8. Bartholomew Roberts

    Bartholomew Roberts Moderator Emeritus

    The current background check system is specifically forbidden to be used as a form of "registration." However, while a registry of gun owners is forbidden. The current administration appears to be arguing that its "database of gun sales" is not the same thing.

    In addition, among the proposals currently on the table are proposals to keep information on all legitimate sales up to a year, allow all 4473 information held by ATF to be computerized and stored in a centralized database (which is effectively registration).

    bowserb, you can familiarize yourself with how the existing background check system works here: http://www.guncite.com/gun_control_registration.html

    The information is a bit dated; but describes the process in general.

    One objection to a universal background check is that Department of Justice studies show the two most common avenues of how felons acquire handguns (totalling over 75% IIRC) are:

    1. Illegal purchases "on the street"
    2. Purchased by friends/family (i.e. straw purchases)

    A universal background check doesn't do anything to either of those avenues.

    However, my primary objection is that in order to have a negotiation, you must first believe the other party is dealing in good faith and I do not believe that is the case. The people who are demanding universal background checks have been open and honest about wanting to take semi-automatics, .50 cal rifles, .30-30 ammunition, handguns and any magazine over 9 rounds from us. In New York, they actually proposed door-to-door confiscation of legally acquired rifles as part of the recent ban there.

    Now some are proposing as a compromise, we just agree to tell these same people where all those rifles are and who owns them. I don't see anything good coming out of that - certainly not on a level that would outweigh the inherent risk there. And even if we did believe the current people were dealing in good faith, what about those 20 years from now?

    And all of this to adopt a system that our neighbor to the north just abandoned because it was costly and inefficient in solving or preventing crime.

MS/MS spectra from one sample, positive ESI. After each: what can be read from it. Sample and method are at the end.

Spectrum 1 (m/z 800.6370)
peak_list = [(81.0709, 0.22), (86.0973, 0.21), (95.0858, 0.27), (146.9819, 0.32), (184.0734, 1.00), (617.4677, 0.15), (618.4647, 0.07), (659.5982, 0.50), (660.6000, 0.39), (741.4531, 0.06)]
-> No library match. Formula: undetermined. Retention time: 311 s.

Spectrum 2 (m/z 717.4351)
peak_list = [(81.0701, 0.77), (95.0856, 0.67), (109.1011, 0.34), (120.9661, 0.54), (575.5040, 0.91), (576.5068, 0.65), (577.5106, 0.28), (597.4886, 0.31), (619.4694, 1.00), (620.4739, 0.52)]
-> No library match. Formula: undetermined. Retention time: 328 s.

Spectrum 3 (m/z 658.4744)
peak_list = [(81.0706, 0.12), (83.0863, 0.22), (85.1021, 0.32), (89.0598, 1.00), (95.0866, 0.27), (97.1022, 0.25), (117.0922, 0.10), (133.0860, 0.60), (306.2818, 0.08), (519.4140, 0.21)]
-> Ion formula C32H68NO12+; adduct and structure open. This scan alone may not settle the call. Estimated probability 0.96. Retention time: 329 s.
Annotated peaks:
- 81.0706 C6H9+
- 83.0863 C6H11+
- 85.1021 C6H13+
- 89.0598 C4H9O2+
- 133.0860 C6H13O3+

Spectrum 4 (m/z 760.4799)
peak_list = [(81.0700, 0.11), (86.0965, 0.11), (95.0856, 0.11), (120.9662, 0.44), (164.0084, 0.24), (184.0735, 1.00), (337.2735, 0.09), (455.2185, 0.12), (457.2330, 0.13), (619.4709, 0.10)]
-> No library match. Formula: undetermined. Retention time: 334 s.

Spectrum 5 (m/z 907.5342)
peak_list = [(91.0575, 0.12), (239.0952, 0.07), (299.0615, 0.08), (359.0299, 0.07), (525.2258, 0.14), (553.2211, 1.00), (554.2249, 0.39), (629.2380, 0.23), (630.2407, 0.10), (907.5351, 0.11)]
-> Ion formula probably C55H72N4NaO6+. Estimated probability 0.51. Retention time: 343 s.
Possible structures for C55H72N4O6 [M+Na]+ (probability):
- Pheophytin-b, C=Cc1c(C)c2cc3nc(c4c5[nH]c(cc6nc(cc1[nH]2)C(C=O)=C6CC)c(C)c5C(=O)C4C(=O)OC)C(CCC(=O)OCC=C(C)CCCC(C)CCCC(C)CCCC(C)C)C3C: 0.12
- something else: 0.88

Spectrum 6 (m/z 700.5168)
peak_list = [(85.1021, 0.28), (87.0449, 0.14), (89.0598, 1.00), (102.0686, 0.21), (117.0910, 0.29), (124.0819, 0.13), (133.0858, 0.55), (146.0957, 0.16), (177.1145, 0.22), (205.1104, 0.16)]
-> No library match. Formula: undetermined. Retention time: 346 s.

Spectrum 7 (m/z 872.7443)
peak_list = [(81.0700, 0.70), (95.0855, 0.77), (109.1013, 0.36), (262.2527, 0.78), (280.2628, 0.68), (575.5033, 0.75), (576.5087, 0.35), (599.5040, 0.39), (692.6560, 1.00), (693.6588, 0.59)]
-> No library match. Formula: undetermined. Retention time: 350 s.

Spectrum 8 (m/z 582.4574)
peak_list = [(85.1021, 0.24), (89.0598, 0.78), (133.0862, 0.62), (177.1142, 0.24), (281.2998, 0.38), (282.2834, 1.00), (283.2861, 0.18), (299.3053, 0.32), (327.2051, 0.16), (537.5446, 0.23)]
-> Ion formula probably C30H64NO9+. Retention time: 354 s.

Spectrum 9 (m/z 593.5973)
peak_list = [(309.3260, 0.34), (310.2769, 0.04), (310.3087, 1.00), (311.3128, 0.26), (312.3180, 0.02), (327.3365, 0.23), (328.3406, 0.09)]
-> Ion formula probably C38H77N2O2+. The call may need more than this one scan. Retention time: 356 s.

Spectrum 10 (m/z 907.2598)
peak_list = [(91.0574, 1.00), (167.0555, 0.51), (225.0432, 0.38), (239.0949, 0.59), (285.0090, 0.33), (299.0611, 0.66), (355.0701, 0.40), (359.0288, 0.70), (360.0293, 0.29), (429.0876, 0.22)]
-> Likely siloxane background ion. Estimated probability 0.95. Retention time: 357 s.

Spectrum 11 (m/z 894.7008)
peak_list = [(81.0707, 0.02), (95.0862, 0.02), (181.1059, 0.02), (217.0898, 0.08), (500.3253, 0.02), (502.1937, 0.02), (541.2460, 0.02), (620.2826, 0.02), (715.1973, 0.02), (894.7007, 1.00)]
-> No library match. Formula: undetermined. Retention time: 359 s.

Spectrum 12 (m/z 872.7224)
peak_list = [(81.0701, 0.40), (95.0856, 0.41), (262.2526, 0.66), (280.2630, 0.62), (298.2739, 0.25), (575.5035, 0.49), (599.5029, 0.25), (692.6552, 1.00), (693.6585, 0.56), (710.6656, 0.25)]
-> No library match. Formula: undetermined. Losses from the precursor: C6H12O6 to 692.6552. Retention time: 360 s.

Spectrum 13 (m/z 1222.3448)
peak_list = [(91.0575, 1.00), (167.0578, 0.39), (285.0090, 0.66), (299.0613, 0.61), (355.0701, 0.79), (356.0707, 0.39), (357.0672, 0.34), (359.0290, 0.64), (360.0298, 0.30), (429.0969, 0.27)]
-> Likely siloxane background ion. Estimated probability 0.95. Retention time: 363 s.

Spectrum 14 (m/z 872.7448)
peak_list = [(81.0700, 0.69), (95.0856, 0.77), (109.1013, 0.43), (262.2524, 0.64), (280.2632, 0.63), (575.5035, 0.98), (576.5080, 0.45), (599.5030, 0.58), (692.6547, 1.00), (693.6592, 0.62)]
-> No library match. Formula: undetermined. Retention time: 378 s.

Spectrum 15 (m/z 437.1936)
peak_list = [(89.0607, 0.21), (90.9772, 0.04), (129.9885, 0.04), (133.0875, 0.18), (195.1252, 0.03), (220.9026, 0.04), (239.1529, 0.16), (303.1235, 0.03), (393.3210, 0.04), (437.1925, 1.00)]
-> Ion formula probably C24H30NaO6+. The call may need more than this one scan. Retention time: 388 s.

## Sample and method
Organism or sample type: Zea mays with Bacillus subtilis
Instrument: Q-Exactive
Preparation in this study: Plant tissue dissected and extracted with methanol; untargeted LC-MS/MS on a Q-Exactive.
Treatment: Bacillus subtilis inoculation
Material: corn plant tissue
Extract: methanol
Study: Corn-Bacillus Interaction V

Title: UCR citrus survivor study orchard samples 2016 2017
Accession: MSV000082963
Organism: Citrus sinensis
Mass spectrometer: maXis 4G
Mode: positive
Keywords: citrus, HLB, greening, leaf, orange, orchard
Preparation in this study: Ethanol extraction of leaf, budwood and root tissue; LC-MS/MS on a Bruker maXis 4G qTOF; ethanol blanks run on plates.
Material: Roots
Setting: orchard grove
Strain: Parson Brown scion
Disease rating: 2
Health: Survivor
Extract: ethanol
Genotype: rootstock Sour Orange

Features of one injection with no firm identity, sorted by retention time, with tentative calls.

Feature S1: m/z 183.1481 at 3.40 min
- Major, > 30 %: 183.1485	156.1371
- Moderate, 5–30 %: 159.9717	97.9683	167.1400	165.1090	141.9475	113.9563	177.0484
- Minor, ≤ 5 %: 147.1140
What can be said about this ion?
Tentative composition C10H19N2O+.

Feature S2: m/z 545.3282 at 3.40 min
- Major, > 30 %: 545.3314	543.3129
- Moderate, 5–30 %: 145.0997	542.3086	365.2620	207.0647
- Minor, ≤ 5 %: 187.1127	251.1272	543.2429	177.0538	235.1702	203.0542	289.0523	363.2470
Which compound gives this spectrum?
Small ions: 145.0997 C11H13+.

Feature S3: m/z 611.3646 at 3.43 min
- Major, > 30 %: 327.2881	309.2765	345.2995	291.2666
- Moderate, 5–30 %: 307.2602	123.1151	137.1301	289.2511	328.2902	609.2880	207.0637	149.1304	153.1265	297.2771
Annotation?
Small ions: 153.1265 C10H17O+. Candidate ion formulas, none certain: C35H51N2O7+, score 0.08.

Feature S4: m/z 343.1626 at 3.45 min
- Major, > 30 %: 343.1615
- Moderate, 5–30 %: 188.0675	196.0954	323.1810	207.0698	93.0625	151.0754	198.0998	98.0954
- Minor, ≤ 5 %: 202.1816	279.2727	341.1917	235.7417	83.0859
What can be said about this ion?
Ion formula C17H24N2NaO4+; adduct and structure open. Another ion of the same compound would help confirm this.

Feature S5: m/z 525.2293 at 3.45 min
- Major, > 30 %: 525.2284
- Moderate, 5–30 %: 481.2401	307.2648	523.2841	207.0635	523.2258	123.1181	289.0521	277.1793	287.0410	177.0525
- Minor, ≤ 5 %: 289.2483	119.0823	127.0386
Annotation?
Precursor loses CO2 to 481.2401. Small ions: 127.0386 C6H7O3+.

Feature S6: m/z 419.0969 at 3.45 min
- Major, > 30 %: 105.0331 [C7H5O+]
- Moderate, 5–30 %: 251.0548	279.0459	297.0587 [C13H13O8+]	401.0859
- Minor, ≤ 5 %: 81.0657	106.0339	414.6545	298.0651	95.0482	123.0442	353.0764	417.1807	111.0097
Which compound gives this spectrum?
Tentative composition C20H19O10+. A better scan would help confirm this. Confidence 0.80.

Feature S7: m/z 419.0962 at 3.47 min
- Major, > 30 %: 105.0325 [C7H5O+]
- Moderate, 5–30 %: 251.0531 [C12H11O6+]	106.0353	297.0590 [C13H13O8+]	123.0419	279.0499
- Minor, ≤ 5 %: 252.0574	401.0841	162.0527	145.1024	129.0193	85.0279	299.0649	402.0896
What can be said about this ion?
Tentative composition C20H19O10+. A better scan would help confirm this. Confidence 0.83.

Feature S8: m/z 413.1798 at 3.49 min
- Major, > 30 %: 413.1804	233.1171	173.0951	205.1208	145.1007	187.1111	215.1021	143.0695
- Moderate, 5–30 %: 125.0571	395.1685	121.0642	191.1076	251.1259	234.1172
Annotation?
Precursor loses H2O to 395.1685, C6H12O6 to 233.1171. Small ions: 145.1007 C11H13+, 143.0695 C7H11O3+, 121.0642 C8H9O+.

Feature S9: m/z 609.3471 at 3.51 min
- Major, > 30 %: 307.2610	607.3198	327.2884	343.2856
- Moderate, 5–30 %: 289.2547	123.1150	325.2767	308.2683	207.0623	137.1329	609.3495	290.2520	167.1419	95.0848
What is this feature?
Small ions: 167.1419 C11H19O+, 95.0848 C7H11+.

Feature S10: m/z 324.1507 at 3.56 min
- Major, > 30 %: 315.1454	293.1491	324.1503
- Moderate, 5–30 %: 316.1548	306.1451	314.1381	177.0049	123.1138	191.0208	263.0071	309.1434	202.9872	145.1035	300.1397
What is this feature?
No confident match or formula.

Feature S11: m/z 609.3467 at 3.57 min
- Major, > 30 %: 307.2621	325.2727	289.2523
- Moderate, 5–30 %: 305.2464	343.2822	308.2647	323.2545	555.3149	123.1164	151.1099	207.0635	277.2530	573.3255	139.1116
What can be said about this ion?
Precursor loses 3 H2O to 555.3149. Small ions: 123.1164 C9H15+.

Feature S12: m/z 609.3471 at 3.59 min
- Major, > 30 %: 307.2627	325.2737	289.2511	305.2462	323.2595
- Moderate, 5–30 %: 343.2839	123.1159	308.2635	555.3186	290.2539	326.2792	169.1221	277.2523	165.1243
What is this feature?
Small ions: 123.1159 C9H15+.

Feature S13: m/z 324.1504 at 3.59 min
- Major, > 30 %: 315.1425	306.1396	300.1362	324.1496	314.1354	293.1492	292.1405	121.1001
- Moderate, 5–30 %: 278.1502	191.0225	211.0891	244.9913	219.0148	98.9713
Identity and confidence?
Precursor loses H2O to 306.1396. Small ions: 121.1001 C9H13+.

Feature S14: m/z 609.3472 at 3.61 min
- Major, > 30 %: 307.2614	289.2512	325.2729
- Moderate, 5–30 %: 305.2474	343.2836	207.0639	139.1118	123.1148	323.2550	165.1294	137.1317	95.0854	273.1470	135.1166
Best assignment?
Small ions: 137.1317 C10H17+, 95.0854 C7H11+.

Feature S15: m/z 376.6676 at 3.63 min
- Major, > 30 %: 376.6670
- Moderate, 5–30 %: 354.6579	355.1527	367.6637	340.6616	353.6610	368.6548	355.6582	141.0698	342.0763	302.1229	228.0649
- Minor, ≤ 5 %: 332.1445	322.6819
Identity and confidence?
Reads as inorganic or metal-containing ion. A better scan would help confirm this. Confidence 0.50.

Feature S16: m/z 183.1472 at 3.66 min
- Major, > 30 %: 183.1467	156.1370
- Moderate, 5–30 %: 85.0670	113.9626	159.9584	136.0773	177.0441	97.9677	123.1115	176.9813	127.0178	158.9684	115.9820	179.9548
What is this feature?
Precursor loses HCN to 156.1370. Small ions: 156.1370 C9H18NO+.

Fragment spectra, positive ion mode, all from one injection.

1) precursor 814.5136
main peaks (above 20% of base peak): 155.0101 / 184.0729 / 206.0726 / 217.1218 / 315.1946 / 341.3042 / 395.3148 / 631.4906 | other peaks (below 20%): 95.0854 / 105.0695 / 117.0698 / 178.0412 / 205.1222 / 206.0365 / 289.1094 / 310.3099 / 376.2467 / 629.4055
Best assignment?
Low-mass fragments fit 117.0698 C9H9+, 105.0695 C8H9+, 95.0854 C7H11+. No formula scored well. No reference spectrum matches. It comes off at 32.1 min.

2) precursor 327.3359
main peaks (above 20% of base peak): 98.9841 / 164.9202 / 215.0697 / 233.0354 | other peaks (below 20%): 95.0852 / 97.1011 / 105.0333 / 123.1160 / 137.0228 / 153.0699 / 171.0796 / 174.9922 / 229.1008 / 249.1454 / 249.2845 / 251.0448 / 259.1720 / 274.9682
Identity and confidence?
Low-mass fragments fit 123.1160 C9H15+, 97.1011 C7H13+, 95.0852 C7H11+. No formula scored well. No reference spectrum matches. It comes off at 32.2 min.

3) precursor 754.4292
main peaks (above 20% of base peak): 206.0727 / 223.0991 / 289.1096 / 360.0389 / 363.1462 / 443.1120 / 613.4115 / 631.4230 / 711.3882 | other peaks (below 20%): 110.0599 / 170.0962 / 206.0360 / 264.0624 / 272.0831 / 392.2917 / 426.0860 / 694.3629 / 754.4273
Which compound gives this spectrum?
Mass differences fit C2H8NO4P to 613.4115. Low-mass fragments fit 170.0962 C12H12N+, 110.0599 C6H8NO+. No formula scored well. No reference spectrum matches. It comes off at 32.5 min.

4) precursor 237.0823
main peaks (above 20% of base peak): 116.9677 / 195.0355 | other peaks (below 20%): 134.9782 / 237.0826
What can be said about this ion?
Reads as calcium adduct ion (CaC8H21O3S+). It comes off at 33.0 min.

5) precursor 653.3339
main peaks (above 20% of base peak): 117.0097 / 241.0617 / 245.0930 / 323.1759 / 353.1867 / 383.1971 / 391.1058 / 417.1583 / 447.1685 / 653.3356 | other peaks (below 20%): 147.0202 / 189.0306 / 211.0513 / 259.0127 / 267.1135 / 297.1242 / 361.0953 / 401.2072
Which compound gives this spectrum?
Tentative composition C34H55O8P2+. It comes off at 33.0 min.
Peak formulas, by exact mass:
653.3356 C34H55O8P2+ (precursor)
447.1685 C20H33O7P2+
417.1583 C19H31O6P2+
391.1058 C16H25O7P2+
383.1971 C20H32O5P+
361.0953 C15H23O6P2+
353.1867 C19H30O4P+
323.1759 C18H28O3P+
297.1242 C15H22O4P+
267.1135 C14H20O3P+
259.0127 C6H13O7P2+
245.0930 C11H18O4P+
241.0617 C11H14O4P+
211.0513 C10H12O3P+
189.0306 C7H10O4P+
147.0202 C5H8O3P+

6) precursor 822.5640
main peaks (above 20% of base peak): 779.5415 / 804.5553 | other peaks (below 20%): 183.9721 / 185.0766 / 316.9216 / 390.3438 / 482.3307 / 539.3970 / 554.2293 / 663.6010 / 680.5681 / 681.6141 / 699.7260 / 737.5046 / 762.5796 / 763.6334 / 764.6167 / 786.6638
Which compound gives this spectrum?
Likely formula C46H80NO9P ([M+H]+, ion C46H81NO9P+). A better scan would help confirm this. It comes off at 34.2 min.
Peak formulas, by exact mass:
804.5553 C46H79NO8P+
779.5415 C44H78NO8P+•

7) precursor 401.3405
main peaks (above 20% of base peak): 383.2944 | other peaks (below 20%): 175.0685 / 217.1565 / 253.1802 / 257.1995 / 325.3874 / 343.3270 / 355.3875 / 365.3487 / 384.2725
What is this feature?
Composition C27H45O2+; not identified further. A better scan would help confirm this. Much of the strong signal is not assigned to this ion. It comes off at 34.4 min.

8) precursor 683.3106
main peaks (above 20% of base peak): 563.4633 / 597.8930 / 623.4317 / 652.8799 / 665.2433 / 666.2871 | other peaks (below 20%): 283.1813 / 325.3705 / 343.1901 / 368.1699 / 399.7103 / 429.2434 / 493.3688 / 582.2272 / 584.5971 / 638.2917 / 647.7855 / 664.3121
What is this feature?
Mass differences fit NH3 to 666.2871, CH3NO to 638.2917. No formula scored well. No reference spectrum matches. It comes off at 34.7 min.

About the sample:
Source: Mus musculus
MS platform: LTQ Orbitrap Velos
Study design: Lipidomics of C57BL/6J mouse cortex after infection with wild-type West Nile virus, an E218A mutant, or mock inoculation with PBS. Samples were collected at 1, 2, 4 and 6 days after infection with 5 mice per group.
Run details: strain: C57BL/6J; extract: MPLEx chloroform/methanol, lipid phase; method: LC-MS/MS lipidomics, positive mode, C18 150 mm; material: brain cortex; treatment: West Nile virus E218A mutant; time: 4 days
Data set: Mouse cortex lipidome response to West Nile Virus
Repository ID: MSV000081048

9. bowserb

    bowserb Well-Known Member

    OK. I was under the mistaken assumption that the UCB was to be just an extension of the existing instant background check done by dealers. If this is a proposed new system, then my position absolutely NO. Thanks for clearing it up.

    Now I'm only OK with giving up rocket launchers and belt fed semiautos.
  10. bushmaster1313

    bushmaster1313 Well-Known Member

    1. Slippery slope

    2. "I am against any gun control"

    3. Could lead to registration

    4. "If those @#$%$'s are for it I am against it.

    * * *
    Personally, I do not think it a bad thing as long as it is quick, easy and cheap (Like Bill Clinton's girlfriends)
    Note, the New Jersey system has been backlogged recently to the point of preventing the exercise of the right to purchase and keep a gun n the home.
    (I know the RTKBA is broader, but the backlog infringes even the most narrow right)
  11. Solo

    Solo Well-Known Member

    5. Only FFLs can use NICS. This means you have to route any private transfers through a middleman who might not be nearby, and who might charge exorbitant rates.
  12. splattergun

    splattergun Well-Known Member

    Apply that same logic to your right to assemble, your right to freedom of speech, your right to worship, etc etc.
    All fundamental liberties are interrelated. When you weaken one, you weaken them all, even if it is not immediately apparent to the short sighted and fearful.
  13. Spats McGee

    Spats McGee Moderator

    As it currently stands, there is nothing to prevent private parties from trotting down to an LGS, and paying for a transfer to be made, including a NICS check. Requiring universal background checks will do nothing to keep firearms out of the hands of those who really, really don't need guns (violent felons and violent, mentally ill). Violation of the law would be almost impossible to prosecute without full gun registration, so it won't be long before full registration is called for. Even then, I am not convinced that convicted felons could even be prosecuted for failing to get a NICS check done during a transaction. See Haynes v. US., 1968.
  14. abajaj11

    abajaj11 Well-Known Member

    PLease read the thread below very carefully. It should answer a lot of your questions.
  15. gbran

    gbran Well-Known Member

    While we don't tecnically have registration at the federal level, we see a lot tracing done after certain high profile crimes.
  16. Lost Sheep

    Lost Sheep Well-Known Member